Retweets = Endorsements: Curation in the attention economy
It’s probably the most standard Twitter profile text outside of ostensibly nubile 22-year-olds who are “just looking for a guy to treat me right” — “Retweets are not endorsements.” Journalists, who are among the more active Twitternauts, like to pretend they exist outside of normal human functioning like judgment and subjectivity, and thus use this phrase to let everyone know that just because they put something on their personal (or corporate-personal) account, it doesn’t mean THEY actually think that thing. They’re just letting you know. It’s FYI.
is the ignore-the-obvious-fiscal-advantage argument that’s given
whenever people wonder why the media focuses on inane, unimportant or
crazy stories that even most journalists are sick of — sometimes even on air.
We know that you posted the story about the celebrity because people
will click on the link about the celebrity. It’s why the concept of
clickbait headlines exist: it’s certainly not for the reader’s benefit.
Journalists have ready-made reasons (read: excuses) as to why they post
tripe, and the closest they ever get to the truth is “because people
will read them.” . They’re just trying to inform people!
the democratization of communication accelerated by the internet, “major
media” no longer holds any meaningful gate-keeping role in deciding
what people should know about. You can lament or celebrate this
information as you may, but most would not argue with the truth of it.
There are simply too many outlets through which you can acquire
information, be it personal feeds from social media, websites, TV
channels, magazines, etc. If someone wants to get their message out into
the world, there are ample ways to do this.
Let’s take, for
example, an American neo-Nazi group. Their message is that the white
race is superior and other races should be subjugated/deported/killed.
They might have a Twitter account, a website, a magazine, whatever. The
main point is, none of these mediums have the ability to reach out to
people. Sure, they can tweet @ someone and force their way in,
but for the most part the way people interact with their message is
through (digital or actual) word-of-mouth from those who espouse those
beliefs, or by seeking them out directly.
But what happens when, say, a major party presidential candidate retweets
some of their views? It by no means indicates that the candidate
himself is a white supremacist or in any way sympathetic to those
points of view. But it does give the jerks a voice. It lets people who
may similarly not be white supremacists or sympathizers be exposed to
that person, and provides them a vector to that information. Clicking on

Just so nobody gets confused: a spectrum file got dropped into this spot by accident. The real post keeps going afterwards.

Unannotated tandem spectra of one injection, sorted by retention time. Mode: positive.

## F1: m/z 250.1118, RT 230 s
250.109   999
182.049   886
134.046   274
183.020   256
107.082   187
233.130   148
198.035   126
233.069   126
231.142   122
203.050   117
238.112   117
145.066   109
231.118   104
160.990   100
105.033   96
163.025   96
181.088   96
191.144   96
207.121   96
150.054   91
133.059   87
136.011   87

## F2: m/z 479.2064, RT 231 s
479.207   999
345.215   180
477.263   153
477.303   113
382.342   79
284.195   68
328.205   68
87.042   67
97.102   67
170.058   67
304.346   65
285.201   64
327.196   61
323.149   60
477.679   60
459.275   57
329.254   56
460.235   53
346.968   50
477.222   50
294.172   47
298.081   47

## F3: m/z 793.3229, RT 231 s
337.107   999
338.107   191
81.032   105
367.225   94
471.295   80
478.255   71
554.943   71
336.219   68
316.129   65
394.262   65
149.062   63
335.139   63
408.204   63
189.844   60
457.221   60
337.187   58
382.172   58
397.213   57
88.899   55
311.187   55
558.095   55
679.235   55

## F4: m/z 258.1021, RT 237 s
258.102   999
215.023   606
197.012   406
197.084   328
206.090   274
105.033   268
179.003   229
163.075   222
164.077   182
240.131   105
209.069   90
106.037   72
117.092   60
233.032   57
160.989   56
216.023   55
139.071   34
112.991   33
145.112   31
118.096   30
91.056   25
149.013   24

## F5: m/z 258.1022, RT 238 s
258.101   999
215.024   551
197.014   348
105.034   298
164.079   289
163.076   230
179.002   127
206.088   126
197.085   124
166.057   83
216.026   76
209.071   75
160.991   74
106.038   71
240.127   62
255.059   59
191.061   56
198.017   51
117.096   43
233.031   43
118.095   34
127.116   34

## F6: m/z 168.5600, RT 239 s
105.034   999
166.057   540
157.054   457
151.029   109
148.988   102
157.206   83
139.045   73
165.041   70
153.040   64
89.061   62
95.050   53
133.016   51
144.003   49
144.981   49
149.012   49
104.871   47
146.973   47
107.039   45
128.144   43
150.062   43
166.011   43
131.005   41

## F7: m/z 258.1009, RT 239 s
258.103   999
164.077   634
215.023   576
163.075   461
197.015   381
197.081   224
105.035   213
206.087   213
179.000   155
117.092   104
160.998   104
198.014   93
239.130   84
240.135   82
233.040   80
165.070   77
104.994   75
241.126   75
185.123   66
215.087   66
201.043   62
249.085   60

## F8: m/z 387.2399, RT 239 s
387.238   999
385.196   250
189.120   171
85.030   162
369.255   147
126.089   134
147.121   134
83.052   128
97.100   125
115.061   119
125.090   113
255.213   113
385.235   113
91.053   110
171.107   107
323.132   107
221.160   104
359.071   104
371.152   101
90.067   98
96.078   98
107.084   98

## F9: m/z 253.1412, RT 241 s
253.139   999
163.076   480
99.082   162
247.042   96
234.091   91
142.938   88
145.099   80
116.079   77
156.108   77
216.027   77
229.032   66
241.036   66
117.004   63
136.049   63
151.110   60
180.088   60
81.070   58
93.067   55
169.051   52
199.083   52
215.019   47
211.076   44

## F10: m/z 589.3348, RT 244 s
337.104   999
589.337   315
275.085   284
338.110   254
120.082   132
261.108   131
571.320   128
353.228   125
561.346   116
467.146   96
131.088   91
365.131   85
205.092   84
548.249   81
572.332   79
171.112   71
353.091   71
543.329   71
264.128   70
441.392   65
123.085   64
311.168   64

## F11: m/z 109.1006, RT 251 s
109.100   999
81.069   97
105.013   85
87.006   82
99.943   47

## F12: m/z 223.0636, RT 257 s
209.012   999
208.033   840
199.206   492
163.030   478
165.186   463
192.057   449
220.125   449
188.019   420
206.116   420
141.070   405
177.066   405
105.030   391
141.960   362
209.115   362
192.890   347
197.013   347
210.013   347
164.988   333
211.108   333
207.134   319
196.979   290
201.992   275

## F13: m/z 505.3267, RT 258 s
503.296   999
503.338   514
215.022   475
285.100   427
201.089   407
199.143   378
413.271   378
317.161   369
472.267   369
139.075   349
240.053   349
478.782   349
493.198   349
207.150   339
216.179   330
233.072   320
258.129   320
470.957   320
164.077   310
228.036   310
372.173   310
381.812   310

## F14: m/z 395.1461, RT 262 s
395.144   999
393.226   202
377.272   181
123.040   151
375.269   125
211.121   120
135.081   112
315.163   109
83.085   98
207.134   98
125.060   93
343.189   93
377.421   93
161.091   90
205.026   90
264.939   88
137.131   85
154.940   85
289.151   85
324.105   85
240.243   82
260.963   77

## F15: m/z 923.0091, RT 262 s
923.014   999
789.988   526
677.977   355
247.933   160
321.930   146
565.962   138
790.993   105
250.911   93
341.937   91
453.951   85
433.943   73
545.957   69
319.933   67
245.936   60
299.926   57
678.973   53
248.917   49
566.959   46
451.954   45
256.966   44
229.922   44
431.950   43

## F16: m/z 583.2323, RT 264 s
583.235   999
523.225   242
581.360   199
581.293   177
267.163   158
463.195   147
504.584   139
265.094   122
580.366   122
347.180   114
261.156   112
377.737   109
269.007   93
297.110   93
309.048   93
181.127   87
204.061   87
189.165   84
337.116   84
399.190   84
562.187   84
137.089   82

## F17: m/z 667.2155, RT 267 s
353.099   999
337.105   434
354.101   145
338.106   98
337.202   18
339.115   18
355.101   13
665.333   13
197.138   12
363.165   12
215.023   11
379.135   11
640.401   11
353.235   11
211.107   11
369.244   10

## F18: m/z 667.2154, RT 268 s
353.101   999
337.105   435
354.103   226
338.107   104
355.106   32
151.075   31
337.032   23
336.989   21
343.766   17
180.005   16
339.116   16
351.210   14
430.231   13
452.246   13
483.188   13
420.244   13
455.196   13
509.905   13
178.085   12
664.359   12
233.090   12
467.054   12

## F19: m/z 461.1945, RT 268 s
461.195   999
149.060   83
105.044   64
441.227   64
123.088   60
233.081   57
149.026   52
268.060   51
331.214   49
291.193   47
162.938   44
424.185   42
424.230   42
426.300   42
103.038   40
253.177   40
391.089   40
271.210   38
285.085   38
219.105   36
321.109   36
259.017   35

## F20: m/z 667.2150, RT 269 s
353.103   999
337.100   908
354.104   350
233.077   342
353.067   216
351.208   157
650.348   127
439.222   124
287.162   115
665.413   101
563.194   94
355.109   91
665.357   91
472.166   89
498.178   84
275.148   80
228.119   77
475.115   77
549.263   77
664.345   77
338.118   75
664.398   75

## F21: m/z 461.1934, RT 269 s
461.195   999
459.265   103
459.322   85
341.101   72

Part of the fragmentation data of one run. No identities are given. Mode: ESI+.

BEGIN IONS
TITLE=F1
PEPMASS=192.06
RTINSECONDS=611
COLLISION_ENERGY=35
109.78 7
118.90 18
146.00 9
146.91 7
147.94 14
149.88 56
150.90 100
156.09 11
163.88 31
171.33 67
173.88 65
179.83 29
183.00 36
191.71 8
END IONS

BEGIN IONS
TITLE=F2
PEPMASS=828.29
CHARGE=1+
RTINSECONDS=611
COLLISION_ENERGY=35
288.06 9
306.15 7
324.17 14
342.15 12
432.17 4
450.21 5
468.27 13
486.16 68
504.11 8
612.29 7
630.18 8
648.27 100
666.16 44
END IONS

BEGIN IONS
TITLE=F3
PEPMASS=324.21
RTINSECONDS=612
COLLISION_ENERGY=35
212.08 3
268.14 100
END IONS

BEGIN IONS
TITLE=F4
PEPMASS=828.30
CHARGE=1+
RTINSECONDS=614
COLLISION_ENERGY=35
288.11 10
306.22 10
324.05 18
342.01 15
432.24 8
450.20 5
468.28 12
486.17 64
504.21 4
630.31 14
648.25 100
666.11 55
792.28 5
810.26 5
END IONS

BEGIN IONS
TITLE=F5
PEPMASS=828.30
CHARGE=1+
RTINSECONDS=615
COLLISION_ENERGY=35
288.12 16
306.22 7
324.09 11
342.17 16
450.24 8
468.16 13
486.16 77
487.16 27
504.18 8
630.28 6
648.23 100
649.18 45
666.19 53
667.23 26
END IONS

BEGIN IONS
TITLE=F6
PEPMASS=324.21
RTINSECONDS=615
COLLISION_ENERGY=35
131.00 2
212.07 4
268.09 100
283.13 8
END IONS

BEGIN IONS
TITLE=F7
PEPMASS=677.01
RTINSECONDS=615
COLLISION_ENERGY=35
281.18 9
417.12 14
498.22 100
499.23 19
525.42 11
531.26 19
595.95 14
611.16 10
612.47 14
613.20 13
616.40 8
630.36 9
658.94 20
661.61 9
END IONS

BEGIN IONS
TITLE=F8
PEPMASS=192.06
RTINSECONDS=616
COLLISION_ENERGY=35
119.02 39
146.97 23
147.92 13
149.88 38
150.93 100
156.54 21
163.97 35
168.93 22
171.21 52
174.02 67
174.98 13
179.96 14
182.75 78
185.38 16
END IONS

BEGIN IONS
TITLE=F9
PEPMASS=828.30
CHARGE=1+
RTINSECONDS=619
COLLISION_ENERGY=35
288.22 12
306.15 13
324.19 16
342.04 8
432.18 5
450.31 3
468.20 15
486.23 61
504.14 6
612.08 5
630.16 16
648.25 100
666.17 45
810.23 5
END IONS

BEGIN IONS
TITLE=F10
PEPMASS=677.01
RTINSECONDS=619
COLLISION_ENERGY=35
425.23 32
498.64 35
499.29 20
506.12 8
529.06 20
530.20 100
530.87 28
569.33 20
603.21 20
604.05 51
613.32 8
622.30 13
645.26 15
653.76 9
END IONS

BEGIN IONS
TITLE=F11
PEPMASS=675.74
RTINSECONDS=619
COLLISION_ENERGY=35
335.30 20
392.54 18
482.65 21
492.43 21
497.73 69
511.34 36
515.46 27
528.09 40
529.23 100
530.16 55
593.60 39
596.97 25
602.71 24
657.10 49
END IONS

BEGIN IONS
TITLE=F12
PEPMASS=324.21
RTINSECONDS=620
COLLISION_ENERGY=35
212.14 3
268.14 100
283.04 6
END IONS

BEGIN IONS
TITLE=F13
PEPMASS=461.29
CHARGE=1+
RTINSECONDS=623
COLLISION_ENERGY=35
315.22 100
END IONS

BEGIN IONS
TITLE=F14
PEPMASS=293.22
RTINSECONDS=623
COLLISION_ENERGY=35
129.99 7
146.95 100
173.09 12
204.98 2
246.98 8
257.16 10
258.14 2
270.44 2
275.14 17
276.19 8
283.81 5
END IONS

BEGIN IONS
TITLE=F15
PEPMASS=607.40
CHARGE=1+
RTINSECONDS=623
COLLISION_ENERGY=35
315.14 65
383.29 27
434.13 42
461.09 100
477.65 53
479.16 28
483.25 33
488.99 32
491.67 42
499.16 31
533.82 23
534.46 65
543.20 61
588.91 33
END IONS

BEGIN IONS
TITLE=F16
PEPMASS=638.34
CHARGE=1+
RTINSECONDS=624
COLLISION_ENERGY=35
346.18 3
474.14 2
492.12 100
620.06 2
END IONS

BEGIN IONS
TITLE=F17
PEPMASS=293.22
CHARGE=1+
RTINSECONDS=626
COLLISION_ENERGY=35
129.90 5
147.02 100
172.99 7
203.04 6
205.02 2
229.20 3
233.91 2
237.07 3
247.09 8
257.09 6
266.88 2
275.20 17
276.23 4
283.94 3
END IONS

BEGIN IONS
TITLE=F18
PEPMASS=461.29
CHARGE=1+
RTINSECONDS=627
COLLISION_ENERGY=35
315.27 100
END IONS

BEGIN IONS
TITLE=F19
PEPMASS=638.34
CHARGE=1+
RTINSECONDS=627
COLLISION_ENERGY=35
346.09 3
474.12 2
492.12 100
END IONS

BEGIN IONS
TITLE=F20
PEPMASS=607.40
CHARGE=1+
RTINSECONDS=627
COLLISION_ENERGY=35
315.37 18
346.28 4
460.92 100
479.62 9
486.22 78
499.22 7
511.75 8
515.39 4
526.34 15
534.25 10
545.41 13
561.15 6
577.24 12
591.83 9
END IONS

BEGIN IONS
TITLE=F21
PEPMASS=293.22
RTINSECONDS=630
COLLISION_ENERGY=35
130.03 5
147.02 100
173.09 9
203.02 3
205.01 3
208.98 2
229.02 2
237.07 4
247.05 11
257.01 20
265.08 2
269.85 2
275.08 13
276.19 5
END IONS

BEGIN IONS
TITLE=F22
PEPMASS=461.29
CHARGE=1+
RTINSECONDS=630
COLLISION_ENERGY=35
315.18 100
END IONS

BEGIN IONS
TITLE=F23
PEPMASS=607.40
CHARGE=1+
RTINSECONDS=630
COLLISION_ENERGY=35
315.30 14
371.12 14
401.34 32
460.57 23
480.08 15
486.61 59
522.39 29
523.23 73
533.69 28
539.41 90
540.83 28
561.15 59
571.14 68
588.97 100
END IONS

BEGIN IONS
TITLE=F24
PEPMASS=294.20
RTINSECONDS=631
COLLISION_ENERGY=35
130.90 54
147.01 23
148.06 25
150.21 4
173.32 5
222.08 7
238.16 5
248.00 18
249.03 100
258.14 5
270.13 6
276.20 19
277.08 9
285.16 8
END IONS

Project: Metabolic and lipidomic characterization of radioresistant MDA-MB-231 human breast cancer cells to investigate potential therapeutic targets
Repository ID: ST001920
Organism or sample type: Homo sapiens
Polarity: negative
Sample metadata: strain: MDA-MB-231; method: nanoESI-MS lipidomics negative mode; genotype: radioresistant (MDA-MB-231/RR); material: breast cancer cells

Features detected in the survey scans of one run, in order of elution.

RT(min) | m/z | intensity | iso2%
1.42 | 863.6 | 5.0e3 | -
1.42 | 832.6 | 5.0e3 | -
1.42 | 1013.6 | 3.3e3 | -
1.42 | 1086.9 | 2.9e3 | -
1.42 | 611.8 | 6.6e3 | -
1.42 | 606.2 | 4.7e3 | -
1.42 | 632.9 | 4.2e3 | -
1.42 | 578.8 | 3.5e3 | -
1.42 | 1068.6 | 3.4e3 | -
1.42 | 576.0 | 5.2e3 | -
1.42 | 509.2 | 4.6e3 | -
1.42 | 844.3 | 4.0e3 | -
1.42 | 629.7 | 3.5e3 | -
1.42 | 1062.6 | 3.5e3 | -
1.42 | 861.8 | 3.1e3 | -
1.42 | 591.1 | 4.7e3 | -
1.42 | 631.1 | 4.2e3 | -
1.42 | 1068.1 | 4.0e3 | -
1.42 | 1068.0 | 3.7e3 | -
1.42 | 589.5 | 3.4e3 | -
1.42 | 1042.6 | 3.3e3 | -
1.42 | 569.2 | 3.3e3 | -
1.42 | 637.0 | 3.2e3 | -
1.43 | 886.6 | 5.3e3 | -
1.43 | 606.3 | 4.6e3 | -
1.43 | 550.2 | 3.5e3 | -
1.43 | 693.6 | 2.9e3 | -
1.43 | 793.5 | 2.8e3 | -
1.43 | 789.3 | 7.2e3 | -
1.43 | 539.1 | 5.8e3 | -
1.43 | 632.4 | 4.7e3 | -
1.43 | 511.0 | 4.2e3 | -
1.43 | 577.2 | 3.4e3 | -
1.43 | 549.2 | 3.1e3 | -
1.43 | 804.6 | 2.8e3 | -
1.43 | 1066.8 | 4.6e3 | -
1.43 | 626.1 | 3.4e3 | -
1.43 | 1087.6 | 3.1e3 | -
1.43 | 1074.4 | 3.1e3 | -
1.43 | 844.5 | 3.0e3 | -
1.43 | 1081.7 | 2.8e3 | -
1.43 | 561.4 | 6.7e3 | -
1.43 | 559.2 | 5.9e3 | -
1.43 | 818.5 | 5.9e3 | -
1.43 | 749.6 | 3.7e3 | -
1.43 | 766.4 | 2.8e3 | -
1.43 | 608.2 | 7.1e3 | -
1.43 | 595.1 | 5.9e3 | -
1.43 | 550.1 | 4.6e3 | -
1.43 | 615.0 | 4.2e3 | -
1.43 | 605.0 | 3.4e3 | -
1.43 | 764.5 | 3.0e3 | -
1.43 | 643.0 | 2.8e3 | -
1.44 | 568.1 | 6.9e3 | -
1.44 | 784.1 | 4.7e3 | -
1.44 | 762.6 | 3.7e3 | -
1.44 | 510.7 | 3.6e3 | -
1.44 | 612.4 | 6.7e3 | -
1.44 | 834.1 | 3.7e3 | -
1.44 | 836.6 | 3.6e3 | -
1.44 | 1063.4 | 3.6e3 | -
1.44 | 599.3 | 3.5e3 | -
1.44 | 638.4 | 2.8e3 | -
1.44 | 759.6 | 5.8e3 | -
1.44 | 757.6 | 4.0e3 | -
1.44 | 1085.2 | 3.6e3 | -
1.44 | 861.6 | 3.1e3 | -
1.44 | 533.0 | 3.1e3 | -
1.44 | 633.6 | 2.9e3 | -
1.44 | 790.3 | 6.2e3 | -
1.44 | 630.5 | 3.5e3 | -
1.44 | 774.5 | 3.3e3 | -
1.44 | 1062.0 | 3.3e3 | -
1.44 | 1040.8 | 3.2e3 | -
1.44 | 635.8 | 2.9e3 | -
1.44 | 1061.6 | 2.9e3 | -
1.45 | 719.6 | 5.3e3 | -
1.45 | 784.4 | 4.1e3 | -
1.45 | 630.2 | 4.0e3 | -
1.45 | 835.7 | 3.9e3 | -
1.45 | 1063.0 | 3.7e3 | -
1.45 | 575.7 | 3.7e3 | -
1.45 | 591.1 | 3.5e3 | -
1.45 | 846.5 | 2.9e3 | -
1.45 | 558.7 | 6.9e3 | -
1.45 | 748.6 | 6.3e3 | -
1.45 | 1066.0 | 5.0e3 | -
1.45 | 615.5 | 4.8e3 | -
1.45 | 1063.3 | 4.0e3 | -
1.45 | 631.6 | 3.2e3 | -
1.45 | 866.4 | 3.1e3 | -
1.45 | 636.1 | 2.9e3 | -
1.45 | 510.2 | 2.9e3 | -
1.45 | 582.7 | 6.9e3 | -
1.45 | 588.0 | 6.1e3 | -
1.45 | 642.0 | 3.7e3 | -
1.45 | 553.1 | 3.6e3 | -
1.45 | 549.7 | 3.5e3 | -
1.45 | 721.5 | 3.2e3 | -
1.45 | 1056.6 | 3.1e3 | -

the Twitter handle to see the white supremacist’s past tweets opens the
door. The person who goes through it is not automatically going to
become a skinhead … but perhaps that Twitter user is adept at using
misleading rhetoric and subtle innuendo to draw people down the path.
None of this makes it the candidate’s fault (or the candidate a racist [UPDATE: Except when it does, don't slow-walk that nonsense, Past Me]), but the root cause is undeniable.
So what does this have to do with the media? The sole ability any publication/outlet has is to determine what information they think their readers should know. They cannot make their readers know this information anymore than the presidential candidate or the racist twit can make anyone pay attention to them. All they can do is put the information in front of those who let them. It’s exactly the application of, “You can’t control what other people think, you can only control what you do,” only this time it has nothing to do with telling your child that some people are just mean.
The story is whatever the story is, and by printing a story in the newspaper, airing it on your broadcast network or pushing it to your audience via Facebook, your website, YouTube, etc., the publisher/creator is saying “This is a thing that is worthy of attention.” Especially if you’re not going to put any effort into context (which is what a retweet is), you’re explicitly stating to your audience that this is a thing they should know about. In an “attention economy,” with a surfeit of content and not enough eyeballs, getting someone to look at you goes a big way toward your winning (whatever it is you’re trying to win).
Thus, tweets like this:
Newsrooms insisting, "No, re-tweets ARE endorsements" have really said: we don't trust our journalists or our users. http://t.co/gX923Ej9rN— Jay Rosen (@jayrosen_nyu) July 11, 2014
are actively missing the point. No one’s saying you absolutely believe 100% in whatever you retweet. But it’s disingenuous to argue that there’s no value to the original tweet by your retweet. Hell, if there wasn’t, there would be no point in your retweeting it at all.